The guide to fiber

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There are a lot of names and acronyms that get thrown around when it comes to fiber, so I thought I would sum up what I know on the topic. I will mention that I have had no formal fiber/optical training, this is just what I’ve picked up in the field. I’m not an expert here by any means!!

Edit 07/15/2015 - RAS did a great talk on optical networking.

Edit 03/02/2017 - Svein gave me some tips and corrections. Thanks!

First: why use fiber? Because copper cables (CAT5/6 etc) can only carry data 300ft. That’s not very far. Fiber can go for miles.


There are two types of fiber: single-mode (SM) and multi-mode (MM). Generally speaking, single-mode is goes further, but is more expensive.

Single-mode goes further (especially at high speeds), while multi-mode goes shorter (REALLY short at high speeds). Of course, single-mode is much more expensive than multi-mode.

Also: while you shouldn’t look directly into EITHER type of fiber (shine it onto your palm or a piece of paper), looking into single-mode fiber will probably blind you AND it won’t show any light since it’s way too small to see. Also, NEVER TOUCH THE END OF A FIBER CABLE. Your oils/dirt can damage the contact and can ruin the cable.

Need to test a multi-mode fiber cable? Shine a flashlight down one end (colored flashlights or LEDs are perfect) and put your hand/paper in front of the other end and see if you see the tiny spot of color. There are also IR detector cards that you can shine the light onto.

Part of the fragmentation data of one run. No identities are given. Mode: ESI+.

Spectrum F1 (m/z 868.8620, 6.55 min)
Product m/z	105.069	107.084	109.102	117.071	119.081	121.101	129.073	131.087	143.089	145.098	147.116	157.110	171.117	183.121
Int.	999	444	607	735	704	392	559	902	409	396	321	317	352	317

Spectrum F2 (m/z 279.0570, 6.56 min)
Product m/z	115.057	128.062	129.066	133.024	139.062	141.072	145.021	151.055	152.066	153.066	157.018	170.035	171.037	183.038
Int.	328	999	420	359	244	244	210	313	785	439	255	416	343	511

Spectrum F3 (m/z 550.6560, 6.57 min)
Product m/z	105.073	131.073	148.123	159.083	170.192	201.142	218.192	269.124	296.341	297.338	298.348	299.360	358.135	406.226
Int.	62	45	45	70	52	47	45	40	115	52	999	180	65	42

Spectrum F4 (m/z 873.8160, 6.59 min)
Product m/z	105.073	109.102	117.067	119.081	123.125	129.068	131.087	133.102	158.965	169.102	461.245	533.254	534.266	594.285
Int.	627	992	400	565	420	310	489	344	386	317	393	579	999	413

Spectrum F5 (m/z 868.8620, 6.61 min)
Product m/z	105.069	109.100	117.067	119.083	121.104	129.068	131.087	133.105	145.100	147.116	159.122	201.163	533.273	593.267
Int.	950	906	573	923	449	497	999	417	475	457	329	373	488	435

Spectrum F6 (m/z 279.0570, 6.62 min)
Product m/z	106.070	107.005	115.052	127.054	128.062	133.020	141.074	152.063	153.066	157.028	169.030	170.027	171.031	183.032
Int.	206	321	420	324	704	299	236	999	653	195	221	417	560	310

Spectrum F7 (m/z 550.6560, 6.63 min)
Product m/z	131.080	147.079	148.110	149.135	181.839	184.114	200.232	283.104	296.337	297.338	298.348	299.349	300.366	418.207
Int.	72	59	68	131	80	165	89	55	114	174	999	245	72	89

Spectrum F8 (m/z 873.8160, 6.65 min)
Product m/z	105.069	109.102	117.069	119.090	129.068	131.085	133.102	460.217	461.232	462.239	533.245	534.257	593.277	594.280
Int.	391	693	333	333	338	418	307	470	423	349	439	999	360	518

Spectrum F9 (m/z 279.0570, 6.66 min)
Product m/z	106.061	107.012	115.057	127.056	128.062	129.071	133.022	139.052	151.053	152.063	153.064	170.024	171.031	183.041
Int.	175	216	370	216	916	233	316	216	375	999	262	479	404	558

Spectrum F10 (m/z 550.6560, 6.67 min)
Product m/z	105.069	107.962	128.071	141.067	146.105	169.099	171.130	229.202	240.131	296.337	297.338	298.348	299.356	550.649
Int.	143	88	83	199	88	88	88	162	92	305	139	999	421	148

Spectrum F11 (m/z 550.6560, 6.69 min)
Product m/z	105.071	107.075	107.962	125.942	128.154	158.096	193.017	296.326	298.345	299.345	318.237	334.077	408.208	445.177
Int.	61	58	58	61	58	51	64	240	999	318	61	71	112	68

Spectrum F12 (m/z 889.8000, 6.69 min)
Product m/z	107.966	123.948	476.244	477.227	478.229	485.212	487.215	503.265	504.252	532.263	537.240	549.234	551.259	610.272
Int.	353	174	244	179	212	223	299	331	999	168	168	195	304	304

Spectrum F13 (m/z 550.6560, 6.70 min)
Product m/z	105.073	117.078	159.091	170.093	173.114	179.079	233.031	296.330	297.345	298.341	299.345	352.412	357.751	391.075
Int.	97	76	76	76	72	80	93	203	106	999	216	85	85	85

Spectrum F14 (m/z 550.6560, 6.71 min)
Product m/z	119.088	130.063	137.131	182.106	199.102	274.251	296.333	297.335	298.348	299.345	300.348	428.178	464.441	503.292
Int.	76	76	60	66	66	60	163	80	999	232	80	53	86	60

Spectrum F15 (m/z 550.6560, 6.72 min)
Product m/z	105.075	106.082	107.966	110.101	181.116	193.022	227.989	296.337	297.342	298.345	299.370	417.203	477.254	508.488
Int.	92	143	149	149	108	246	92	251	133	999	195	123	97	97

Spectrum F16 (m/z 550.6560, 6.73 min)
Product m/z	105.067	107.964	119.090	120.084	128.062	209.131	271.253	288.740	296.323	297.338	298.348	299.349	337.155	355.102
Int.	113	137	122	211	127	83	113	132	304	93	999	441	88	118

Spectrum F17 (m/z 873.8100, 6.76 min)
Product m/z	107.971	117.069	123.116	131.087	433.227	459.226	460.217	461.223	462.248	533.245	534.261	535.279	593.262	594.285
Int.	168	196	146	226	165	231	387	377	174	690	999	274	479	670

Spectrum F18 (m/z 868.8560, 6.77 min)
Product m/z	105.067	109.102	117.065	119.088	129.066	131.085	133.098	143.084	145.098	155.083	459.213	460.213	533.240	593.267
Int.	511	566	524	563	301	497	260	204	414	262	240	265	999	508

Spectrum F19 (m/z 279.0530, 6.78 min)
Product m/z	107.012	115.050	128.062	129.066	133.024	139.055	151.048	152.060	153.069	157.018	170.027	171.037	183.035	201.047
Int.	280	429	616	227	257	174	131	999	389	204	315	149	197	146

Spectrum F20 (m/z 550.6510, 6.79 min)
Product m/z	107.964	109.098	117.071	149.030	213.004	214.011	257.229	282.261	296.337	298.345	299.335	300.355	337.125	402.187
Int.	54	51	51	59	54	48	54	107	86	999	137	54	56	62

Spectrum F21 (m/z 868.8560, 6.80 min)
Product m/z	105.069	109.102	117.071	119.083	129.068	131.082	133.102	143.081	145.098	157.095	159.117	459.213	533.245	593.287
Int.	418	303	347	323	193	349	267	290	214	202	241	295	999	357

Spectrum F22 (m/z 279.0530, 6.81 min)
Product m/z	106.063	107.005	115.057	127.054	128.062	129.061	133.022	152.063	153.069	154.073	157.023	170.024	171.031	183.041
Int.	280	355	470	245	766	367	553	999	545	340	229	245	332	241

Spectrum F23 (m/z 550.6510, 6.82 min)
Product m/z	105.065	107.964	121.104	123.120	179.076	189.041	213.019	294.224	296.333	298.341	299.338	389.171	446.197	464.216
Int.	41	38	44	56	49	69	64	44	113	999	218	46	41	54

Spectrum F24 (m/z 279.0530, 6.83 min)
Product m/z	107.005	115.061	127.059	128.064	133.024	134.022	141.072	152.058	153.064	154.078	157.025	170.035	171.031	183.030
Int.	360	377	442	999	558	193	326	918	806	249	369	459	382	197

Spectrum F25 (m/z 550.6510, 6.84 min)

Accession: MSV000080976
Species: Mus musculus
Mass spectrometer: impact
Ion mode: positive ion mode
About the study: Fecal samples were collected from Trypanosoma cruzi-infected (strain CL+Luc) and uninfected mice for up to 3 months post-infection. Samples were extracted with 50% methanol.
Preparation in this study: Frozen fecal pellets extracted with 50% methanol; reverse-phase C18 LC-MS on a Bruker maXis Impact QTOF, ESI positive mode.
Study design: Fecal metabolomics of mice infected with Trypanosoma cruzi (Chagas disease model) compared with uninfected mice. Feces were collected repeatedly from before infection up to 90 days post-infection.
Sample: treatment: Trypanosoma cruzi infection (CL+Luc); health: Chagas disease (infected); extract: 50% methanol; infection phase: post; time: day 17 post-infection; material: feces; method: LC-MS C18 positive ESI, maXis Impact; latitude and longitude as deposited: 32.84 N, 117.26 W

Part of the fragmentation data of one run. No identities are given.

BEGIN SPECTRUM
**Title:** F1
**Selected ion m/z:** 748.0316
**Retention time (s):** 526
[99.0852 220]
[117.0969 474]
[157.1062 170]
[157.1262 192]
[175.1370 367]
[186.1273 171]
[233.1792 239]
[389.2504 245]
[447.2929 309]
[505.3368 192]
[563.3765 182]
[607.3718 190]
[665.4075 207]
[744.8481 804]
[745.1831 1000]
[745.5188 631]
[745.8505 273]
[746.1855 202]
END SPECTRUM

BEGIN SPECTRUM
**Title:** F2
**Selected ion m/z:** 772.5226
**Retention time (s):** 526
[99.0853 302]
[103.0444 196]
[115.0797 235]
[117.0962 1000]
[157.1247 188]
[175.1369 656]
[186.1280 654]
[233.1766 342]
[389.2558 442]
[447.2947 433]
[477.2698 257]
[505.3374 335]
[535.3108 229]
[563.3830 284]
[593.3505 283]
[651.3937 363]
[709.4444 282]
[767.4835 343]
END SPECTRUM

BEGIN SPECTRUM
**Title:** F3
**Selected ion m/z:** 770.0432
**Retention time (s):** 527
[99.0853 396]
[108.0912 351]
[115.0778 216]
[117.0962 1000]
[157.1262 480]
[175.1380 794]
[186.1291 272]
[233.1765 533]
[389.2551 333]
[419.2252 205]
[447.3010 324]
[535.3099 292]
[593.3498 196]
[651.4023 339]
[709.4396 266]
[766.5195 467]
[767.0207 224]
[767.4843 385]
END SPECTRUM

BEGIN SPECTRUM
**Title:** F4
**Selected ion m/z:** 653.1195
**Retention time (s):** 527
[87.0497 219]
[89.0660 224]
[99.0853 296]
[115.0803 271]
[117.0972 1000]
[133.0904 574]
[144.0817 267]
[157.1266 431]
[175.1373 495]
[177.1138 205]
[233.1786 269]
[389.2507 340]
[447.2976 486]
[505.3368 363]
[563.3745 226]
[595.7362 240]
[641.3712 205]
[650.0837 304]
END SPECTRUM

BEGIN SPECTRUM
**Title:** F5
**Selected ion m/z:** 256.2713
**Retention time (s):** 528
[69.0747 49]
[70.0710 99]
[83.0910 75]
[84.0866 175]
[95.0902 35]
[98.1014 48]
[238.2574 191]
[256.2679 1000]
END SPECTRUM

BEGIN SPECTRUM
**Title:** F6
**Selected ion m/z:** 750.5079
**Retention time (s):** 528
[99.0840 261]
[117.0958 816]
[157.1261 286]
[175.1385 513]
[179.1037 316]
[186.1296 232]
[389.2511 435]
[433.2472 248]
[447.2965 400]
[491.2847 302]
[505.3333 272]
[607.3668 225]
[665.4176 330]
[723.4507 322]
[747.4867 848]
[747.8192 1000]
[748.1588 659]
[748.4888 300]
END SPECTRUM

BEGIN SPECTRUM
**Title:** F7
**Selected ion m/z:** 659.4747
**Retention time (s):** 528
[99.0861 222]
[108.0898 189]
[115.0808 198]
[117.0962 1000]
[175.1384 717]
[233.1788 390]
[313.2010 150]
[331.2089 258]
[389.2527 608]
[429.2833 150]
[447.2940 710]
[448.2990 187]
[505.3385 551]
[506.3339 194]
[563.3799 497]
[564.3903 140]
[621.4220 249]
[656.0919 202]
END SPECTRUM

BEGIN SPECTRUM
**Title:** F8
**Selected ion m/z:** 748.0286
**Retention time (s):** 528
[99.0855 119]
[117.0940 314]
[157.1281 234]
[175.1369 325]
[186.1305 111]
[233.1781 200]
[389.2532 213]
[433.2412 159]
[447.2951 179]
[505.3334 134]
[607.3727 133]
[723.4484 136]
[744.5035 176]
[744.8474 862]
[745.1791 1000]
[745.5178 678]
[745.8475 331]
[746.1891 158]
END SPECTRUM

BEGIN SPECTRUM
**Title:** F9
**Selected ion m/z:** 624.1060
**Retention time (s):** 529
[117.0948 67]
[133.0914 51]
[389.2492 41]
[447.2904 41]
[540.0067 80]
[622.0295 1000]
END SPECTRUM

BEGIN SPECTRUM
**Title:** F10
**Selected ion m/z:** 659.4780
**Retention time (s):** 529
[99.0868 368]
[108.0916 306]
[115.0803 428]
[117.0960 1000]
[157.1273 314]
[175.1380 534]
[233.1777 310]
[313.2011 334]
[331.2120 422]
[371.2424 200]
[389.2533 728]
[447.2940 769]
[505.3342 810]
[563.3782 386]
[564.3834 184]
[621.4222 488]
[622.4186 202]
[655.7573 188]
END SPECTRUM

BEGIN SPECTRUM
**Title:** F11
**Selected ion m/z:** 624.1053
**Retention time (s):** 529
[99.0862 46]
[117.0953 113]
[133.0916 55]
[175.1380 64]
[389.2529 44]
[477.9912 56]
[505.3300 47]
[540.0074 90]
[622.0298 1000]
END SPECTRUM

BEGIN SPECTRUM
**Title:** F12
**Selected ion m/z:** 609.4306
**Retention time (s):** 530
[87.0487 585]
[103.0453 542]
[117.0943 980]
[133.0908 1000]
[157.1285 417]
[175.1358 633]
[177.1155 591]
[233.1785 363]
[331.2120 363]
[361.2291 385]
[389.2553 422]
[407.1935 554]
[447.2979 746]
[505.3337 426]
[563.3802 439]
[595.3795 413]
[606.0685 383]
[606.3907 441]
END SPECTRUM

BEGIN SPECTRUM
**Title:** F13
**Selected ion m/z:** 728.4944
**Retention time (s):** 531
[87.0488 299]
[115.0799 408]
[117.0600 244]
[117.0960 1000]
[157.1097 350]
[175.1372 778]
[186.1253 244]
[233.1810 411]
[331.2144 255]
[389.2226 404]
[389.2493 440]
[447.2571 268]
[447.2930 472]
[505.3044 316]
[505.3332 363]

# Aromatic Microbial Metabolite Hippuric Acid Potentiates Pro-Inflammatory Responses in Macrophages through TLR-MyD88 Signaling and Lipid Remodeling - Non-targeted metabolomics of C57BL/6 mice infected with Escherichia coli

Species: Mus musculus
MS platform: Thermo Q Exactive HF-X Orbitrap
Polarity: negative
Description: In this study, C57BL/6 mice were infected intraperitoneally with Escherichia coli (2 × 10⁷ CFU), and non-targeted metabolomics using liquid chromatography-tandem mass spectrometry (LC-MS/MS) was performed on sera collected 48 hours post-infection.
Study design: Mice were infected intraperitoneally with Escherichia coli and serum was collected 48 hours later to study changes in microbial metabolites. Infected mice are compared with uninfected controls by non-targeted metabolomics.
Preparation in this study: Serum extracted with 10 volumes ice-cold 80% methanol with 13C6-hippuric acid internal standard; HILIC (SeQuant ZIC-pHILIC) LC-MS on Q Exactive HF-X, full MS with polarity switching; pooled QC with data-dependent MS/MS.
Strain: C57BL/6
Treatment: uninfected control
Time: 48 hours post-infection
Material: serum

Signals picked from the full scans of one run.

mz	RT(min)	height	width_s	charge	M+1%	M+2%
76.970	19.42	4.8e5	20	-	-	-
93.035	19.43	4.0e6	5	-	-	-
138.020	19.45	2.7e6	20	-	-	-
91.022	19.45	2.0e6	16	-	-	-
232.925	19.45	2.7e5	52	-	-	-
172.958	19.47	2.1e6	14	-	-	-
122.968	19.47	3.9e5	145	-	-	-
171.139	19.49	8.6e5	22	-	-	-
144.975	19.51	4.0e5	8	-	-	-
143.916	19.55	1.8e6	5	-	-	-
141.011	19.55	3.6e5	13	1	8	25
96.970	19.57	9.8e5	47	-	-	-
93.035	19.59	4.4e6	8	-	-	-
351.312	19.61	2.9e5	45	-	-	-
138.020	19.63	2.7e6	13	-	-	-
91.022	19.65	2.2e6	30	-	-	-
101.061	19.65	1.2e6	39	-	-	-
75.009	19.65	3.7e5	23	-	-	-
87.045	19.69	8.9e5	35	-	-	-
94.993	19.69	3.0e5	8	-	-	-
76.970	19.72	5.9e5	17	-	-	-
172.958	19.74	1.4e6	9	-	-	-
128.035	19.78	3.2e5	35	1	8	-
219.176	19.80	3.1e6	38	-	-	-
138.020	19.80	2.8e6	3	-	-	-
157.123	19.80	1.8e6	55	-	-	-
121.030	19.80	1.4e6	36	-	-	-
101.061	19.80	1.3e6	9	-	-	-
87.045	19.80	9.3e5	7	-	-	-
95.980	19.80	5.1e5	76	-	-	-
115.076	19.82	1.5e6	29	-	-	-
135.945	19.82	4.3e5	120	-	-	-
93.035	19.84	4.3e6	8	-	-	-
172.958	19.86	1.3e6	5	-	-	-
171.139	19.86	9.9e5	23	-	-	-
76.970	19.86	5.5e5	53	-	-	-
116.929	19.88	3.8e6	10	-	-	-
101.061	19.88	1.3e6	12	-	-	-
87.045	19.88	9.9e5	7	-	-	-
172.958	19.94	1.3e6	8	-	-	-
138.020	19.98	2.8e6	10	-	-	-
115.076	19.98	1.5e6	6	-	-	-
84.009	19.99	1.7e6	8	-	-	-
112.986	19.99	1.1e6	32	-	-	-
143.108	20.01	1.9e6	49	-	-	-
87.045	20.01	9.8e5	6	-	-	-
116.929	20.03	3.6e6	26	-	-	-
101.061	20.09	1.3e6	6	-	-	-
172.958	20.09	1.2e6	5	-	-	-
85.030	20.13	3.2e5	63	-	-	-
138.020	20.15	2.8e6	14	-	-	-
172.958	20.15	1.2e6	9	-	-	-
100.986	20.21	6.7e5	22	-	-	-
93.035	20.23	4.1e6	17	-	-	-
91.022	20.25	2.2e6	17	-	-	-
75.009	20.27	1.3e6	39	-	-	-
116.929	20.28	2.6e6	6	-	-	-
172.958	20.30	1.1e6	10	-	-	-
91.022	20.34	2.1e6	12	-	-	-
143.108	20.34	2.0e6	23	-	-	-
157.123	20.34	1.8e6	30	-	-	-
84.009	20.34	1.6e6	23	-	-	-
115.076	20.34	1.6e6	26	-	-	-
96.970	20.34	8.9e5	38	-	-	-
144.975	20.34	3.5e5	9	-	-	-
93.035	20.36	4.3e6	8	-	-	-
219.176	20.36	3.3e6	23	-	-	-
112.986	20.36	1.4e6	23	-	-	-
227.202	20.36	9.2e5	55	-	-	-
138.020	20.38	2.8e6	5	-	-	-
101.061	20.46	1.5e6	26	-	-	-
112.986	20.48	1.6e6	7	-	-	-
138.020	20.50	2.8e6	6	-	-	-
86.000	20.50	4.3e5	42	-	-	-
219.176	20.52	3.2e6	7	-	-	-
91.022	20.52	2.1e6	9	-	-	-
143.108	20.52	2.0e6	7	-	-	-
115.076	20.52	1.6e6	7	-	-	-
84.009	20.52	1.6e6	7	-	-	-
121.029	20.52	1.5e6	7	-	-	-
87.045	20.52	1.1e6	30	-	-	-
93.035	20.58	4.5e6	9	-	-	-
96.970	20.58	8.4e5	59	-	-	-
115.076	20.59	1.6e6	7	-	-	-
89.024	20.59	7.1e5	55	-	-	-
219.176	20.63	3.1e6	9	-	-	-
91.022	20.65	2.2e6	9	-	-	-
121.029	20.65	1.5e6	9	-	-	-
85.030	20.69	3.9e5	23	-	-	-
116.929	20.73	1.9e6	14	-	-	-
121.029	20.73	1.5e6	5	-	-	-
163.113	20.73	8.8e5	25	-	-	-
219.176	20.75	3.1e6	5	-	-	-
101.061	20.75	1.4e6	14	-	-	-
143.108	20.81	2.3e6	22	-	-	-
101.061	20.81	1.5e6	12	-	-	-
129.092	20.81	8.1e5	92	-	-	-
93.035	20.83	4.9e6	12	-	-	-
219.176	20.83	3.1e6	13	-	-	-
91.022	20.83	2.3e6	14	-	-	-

Fiber is very tiny strands of glass-like filaments. You CAN break them if you bend the cable too far. DON’T snap your fiber cable, and throw it away immediately if you think you broke it. Don’t step on it, wind it too tight, etc. Be careful if you break or cut fiber, as the filaments are like very nasty splinters. Wash your hands!

Physically, the difference comes down to the size of the fiber core.

Single-mode fiber is typically 8.3 µm to 10 µm (micrometer or micron) in diameter, where 9 µm is the ideal. This is very small.

  • Single-mode can carry data at 10Gbps up to 50 miles with commercial equipment

  • Single-mode can carry data at 1Gbps a very, very long way

  • Single-mode fiber doesn’t have any different “qualities” or “sizes” - SMF is SMF is SMF

Multi-mode fiber is typically between 50 to 62.5 µm in diameter. This is not as small. The smaller (50 vs 62.5), the better.

Here’s a table I’m stealing from Wikipedia: